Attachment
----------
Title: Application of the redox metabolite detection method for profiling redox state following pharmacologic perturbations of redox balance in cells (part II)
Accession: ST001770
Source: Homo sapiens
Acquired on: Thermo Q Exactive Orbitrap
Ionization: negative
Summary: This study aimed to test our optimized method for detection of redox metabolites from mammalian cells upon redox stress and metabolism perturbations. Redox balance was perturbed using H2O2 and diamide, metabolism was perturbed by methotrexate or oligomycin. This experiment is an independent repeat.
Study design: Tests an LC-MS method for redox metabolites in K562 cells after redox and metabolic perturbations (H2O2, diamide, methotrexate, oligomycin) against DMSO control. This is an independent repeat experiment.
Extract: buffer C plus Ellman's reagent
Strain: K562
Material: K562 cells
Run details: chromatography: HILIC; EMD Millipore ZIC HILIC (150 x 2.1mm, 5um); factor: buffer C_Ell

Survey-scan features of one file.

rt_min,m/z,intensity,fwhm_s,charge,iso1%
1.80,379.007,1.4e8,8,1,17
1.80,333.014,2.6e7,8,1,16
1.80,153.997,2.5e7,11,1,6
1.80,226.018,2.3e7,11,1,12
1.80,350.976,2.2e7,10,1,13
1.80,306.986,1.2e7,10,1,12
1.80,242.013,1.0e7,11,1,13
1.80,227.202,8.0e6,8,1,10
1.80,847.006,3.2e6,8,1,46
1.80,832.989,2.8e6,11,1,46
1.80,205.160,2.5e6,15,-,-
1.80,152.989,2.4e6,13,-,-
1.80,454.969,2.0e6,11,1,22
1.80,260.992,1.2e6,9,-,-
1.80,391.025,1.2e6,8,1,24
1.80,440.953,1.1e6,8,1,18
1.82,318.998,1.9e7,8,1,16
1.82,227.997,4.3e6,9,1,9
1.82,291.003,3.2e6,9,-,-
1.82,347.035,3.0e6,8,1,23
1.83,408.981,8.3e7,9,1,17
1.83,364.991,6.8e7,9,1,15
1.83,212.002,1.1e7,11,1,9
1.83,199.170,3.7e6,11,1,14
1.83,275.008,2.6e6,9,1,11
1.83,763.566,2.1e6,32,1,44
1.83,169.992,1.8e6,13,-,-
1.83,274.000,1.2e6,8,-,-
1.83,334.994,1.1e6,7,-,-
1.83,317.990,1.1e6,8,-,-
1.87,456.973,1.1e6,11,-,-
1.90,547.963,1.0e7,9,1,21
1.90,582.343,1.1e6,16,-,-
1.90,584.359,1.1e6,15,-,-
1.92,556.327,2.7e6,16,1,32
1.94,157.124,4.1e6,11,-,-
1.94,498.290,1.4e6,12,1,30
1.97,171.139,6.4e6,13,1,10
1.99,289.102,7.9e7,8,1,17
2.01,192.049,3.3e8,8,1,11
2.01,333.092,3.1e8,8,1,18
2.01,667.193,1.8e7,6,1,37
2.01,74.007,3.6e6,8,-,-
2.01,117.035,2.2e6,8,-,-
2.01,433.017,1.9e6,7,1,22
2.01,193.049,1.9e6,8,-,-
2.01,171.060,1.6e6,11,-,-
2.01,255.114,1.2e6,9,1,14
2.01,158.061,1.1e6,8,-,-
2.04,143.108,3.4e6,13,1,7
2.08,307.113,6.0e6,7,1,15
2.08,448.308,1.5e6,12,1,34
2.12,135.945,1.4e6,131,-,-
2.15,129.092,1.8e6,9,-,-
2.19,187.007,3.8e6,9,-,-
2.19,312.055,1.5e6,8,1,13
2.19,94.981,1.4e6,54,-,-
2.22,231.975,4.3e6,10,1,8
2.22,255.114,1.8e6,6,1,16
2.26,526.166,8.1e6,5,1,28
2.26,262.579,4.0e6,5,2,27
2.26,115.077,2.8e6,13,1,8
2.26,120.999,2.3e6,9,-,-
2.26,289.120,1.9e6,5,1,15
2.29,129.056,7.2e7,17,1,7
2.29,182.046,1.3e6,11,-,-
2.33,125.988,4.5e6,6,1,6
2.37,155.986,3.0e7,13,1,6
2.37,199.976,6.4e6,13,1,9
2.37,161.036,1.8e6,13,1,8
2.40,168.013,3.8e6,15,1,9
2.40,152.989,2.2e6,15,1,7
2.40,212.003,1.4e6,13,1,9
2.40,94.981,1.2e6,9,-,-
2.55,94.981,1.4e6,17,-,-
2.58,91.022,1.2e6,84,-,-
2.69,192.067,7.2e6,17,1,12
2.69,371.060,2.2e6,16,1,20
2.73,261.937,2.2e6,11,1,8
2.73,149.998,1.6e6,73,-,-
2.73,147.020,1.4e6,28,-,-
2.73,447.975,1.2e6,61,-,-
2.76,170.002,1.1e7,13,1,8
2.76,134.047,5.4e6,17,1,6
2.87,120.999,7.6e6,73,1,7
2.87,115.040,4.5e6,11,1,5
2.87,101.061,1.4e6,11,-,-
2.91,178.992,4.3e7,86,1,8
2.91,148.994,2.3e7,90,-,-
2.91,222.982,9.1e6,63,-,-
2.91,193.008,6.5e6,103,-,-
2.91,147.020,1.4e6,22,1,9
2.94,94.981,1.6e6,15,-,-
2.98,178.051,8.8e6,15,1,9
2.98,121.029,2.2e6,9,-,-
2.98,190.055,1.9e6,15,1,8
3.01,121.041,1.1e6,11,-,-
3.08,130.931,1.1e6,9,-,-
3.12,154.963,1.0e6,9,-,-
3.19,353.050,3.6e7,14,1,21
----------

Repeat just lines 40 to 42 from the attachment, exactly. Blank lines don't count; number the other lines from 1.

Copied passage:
1.83,169.992,1.8e6,13,-,-
1.83,274.000,1.2e6,8,-,-
1.83,334.994,1.1e6,7,-,-